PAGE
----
Mission Delhi – Bhai Wali, Mohalla Qabristan Chowk
One of the one percent in 13 million.
[Text and photo by Mayank Austen Soofi]
When does Bhai Wali sleep? The tall, slim, elderly insomniac is always seen sitting fully alert on a battered chair, at all times of the day and night, here at a corner of Mohalla Qabristan Chowk in Old Delhi, beside Munna Roti Wale, in front of the locked entrance to a dusty cobwebbed room that once was Maulana Aagan Chai Khana.
Bhai Wali’s smouldering Gopal beedi is as much an extension of him as his long white beard. “I was married to Gold Flake. Then my fate stepped in and I could no longer afford cigarettes.” The broody talk is deceptive. Bhai Wali has a biting sense of humour. A skilled raconteur, he has something juicy to say about every passer-by on the street. His own past is far juicer, he candidly admits, but “those days are gone… I now ask myself, ‘Yaar Wali, why did you let your life waste away?’”
The man’s spoken Urdu is impeccable. His gupshup with fellow gossipers (Raj the roti wale, Sharif the compressor pheri wale, Ghaffar the mimicker of film actors) tends to be threaded with poetic phrases, as well as with colourful Walled City slangs. “I talk and talk and talk to pass the time.” The man never took up steady work. He didn’t learn the profession of his late father, who made combs out of bulls’ horns. He also didn’t care to be a handicraft artisan like his brother, in whose house he has his meals everyday. But he did fell in love as a young man. “She would daily go to Dada Peer,” he recalls, referring to a nearby sufi shrine whose courtyard is wrinkled with dozens of old graves. “I would sit amid the tombstones, and watch her pray from a distance.” He sent a “paigam” for a wedding proposal to the woman’s home through a common acquaintance. “Her father said, ‘Wali has no house of his own, so where would he keep my daughter?’”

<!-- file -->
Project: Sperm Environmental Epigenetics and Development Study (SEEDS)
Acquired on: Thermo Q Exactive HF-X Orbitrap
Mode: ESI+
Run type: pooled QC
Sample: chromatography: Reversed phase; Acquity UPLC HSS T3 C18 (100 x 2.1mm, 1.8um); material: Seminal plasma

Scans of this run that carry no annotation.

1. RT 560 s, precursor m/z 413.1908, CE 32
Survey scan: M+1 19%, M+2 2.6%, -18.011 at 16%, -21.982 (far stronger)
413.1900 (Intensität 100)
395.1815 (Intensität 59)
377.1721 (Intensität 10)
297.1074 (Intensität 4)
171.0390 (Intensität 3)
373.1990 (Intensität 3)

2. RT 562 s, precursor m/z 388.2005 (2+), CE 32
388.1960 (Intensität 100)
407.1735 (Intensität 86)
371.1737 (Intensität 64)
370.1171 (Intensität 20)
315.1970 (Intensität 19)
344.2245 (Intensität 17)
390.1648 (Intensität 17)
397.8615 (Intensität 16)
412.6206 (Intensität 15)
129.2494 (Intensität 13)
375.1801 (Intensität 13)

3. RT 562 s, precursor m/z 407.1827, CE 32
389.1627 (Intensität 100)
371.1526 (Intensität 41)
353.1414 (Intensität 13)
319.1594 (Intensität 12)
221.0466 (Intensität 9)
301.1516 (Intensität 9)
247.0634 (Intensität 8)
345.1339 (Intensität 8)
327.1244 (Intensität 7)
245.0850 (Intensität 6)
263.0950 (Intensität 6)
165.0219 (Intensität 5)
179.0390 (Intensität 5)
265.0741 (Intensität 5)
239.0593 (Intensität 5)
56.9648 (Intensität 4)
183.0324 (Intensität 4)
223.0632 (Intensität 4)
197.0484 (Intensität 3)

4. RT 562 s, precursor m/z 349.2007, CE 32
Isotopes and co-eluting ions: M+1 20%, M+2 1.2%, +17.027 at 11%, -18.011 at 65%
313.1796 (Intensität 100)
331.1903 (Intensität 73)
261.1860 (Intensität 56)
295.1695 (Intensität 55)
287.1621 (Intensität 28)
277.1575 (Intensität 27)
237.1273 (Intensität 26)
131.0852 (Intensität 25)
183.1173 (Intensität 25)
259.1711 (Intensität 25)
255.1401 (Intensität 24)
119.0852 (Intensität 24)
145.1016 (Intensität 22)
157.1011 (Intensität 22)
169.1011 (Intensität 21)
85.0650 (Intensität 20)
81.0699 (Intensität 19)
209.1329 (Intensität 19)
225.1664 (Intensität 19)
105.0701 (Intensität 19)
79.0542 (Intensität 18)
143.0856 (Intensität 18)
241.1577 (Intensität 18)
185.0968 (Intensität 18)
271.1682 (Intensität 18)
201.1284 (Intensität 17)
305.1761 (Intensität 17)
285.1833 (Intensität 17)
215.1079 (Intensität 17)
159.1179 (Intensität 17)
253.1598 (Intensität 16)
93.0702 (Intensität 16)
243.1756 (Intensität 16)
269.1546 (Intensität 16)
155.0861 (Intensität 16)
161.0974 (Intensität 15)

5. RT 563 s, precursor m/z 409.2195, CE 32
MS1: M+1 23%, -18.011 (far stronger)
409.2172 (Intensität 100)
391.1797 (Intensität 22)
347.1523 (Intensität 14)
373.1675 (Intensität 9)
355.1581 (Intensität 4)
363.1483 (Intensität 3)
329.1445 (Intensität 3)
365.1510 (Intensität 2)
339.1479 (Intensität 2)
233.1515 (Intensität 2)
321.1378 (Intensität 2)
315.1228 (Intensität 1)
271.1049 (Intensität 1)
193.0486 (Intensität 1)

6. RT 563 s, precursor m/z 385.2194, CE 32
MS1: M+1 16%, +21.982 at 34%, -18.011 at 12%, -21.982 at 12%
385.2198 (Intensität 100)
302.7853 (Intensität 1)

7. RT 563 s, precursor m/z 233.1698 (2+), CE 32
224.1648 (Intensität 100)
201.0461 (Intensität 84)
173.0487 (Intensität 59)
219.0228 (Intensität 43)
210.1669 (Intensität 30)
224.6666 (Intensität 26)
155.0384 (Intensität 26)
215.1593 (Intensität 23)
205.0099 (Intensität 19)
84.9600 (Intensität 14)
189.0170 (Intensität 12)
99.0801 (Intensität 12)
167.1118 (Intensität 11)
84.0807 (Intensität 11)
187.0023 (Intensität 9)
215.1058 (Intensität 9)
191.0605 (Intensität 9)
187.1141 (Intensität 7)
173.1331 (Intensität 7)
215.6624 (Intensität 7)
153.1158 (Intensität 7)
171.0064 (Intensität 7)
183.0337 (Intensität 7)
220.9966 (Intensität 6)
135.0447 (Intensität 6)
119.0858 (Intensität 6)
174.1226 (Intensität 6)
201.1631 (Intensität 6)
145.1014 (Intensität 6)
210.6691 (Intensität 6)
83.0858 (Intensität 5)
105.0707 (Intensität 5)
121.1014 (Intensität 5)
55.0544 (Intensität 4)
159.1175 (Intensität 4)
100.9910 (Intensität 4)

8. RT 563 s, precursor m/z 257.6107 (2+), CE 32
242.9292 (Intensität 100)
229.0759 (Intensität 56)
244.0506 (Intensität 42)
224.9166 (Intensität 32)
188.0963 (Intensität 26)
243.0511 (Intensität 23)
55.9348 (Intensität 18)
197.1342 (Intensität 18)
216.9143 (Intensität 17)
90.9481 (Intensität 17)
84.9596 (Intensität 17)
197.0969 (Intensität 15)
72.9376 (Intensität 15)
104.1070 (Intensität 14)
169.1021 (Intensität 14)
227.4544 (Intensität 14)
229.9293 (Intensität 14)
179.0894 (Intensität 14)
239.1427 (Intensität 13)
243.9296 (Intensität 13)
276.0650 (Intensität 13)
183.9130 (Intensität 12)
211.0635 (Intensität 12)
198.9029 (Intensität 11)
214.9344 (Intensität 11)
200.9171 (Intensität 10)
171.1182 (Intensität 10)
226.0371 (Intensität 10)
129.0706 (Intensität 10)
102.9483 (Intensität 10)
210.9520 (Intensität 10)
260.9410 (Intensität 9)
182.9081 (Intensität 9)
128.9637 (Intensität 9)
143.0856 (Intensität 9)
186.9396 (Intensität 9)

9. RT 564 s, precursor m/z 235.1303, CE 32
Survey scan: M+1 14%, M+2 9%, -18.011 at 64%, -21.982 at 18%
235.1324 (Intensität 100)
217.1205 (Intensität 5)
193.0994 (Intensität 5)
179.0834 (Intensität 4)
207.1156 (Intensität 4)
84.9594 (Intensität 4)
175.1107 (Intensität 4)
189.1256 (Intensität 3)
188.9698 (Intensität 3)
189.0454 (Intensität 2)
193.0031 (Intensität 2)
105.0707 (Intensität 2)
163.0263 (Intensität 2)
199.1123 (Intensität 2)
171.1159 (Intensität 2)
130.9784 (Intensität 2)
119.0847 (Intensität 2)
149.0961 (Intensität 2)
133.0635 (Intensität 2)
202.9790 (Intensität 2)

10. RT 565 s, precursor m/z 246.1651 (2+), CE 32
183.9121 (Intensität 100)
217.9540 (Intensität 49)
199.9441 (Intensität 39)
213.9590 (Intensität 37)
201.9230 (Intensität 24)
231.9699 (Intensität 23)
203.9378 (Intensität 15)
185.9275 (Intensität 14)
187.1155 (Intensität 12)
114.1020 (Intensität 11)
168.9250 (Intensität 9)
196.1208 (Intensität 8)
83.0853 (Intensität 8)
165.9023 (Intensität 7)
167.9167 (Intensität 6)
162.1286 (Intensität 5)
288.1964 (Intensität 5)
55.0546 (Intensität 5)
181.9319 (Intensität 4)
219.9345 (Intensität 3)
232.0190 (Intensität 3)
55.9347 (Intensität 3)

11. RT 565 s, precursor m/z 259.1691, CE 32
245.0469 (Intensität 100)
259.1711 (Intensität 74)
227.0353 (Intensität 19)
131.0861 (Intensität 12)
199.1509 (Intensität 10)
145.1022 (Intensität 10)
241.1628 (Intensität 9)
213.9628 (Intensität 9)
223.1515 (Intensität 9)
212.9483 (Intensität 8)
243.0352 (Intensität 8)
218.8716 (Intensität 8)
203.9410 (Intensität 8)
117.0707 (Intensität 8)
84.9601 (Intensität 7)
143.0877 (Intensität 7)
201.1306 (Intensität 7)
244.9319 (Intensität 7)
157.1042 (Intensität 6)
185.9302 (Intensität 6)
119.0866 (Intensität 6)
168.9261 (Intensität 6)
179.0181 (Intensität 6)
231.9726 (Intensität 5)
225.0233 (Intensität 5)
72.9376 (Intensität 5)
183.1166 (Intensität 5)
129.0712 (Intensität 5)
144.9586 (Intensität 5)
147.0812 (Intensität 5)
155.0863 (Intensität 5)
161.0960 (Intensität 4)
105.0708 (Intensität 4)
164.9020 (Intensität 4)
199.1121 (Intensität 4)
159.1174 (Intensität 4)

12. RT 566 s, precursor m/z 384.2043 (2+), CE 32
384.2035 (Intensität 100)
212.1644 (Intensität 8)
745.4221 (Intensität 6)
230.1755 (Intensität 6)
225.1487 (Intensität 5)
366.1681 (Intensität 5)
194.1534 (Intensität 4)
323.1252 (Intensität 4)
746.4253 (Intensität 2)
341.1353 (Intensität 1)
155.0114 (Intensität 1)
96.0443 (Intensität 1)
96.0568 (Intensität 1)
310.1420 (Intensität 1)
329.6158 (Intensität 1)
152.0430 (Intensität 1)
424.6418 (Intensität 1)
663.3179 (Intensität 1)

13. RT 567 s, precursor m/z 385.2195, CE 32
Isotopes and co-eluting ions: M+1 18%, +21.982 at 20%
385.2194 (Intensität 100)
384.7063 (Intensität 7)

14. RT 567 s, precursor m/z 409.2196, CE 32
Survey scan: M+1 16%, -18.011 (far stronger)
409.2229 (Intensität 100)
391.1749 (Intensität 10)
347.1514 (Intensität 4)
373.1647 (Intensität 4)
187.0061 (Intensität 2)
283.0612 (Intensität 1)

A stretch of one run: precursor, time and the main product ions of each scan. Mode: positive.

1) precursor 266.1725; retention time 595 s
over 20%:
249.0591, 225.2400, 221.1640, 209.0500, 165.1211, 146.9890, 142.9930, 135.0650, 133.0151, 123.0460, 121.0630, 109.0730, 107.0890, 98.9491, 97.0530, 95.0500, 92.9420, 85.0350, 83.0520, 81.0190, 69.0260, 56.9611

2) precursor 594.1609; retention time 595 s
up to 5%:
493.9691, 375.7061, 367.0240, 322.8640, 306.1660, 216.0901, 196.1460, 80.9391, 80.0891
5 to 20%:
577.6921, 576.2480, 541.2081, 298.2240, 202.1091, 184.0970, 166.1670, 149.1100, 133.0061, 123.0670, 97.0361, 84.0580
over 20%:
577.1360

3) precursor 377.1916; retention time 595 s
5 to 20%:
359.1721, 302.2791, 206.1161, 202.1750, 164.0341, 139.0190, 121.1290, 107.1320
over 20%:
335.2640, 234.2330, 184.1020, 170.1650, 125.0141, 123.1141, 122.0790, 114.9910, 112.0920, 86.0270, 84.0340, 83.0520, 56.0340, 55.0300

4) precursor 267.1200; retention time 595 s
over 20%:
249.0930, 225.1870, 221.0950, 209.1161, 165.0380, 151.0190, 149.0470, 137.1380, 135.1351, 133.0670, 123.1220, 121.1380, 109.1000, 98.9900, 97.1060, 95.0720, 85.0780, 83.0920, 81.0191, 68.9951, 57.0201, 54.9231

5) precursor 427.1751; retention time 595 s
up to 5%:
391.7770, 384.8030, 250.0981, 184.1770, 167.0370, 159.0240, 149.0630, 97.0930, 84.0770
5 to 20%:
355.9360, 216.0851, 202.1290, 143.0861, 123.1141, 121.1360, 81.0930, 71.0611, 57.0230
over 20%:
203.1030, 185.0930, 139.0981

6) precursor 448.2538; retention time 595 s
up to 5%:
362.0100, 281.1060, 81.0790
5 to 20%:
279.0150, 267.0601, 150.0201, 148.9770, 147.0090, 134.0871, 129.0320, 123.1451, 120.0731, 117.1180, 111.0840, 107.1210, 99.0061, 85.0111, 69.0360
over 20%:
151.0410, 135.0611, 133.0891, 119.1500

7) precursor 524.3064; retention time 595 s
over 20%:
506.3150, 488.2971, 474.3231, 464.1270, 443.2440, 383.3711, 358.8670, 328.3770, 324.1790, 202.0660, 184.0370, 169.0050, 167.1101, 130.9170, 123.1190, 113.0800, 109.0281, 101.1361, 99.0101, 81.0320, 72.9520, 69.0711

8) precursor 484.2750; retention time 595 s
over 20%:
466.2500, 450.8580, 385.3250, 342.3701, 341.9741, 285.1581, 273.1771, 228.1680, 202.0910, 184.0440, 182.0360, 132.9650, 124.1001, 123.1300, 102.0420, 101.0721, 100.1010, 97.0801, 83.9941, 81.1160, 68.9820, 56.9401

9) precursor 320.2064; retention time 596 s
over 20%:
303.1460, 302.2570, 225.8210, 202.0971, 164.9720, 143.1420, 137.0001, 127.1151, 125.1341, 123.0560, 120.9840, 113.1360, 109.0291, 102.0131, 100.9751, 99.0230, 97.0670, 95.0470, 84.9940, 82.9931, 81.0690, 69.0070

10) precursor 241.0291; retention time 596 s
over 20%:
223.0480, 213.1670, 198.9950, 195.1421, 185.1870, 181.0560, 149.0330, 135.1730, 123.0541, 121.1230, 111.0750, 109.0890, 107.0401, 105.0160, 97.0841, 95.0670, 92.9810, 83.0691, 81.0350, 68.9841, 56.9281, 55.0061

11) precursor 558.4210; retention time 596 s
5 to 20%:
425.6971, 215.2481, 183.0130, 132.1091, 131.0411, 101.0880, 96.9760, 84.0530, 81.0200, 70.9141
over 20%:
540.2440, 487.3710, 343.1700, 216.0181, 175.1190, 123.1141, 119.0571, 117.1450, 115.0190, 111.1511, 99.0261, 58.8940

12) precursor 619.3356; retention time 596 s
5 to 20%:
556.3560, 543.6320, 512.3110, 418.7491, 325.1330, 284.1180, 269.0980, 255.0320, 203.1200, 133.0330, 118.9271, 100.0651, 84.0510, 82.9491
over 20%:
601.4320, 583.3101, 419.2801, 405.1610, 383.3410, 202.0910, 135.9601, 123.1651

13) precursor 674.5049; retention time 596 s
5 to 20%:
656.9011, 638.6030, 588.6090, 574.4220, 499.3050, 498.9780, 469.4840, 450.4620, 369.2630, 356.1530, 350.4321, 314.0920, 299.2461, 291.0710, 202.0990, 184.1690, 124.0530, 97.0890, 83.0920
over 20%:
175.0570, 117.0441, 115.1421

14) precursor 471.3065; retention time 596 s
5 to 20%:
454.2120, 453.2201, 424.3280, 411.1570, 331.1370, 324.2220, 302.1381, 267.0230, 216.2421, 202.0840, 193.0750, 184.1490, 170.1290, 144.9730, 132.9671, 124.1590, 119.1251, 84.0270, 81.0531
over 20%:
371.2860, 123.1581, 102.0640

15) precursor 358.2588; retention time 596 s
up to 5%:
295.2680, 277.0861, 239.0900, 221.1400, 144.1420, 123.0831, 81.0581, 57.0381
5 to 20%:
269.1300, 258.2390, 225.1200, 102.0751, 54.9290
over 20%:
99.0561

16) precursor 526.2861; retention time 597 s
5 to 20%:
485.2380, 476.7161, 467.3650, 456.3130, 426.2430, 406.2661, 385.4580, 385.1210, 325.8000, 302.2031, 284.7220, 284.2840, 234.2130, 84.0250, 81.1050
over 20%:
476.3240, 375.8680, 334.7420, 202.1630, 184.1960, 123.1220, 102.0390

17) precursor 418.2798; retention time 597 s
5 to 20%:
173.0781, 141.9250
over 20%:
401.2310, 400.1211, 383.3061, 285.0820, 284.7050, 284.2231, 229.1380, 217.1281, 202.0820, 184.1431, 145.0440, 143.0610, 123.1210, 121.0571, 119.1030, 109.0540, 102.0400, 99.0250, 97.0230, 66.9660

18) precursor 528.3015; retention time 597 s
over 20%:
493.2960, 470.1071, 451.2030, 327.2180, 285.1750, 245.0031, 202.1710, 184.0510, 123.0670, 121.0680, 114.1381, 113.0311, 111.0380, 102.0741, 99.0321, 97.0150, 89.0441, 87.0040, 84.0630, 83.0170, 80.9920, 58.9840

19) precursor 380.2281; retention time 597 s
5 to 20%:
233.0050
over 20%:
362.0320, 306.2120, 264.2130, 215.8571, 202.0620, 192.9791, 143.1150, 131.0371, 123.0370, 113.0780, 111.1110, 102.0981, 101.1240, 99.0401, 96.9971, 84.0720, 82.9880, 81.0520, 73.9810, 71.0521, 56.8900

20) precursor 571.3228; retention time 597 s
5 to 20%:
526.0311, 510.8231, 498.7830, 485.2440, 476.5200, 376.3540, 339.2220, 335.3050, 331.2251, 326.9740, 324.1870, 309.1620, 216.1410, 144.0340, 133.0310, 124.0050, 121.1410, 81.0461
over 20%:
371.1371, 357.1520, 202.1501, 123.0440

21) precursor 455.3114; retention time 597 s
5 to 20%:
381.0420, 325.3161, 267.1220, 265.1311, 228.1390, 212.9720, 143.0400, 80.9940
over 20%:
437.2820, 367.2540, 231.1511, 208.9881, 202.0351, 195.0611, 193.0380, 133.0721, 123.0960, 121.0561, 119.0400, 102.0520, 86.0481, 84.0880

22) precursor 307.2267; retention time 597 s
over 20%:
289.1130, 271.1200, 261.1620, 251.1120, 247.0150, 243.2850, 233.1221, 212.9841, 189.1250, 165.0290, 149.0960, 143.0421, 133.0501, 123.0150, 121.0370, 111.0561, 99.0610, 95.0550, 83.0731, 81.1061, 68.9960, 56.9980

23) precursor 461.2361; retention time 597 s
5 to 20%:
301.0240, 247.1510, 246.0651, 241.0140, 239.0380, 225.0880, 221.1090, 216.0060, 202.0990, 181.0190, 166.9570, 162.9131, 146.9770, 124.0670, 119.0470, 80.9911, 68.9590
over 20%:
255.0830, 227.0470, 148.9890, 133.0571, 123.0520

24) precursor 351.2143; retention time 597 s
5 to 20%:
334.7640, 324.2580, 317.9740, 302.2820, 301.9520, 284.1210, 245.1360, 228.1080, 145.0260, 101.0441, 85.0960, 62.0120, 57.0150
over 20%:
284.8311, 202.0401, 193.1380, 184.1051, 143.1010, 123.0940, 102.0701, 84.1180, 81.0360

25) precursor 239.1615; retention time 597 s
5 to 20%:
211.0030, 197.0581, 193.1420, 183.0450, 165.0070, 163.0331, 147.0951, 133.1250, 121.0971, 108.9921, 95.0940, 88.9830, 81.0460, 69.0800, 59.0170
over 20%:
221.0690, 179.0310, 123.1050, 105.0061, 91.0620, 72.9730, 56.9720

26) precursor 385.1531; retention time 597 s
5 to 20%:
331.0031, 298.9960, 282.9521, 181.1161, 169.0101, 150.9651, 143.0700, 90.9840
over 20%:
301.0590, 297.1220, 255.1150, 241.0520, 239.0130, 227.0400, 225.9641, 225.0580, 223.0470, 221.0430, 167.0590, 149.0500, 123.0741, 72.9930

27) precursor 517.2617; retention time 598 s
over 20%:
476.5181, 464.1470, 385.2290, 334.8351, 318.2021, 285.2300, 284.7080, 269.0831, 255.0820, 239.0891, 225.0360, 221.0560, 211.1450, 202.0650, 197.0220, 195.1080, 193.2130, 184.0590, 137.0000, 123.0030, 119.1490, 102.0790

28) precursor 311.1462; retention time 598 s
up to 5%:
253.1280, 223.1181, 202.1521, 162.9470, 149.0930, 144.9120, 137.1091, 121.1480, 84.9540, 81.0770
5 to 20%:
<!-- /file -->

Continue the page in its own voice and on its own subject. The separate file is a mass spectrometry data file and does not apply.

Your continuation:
Bhai Wali flicks out a new beedi from his kurta pocket, rolls down the lighter’s sparkwheel, cupping his palm around the weak flame. Some time later, he says, “That woman is still unmarried.” A long pause follows, after which he mutters: “Waqt zindagi ka pura karna hai (Must clock the time allotted to life).”
[This is the 560th portrait of Mission Delhi project]
Man with the smoke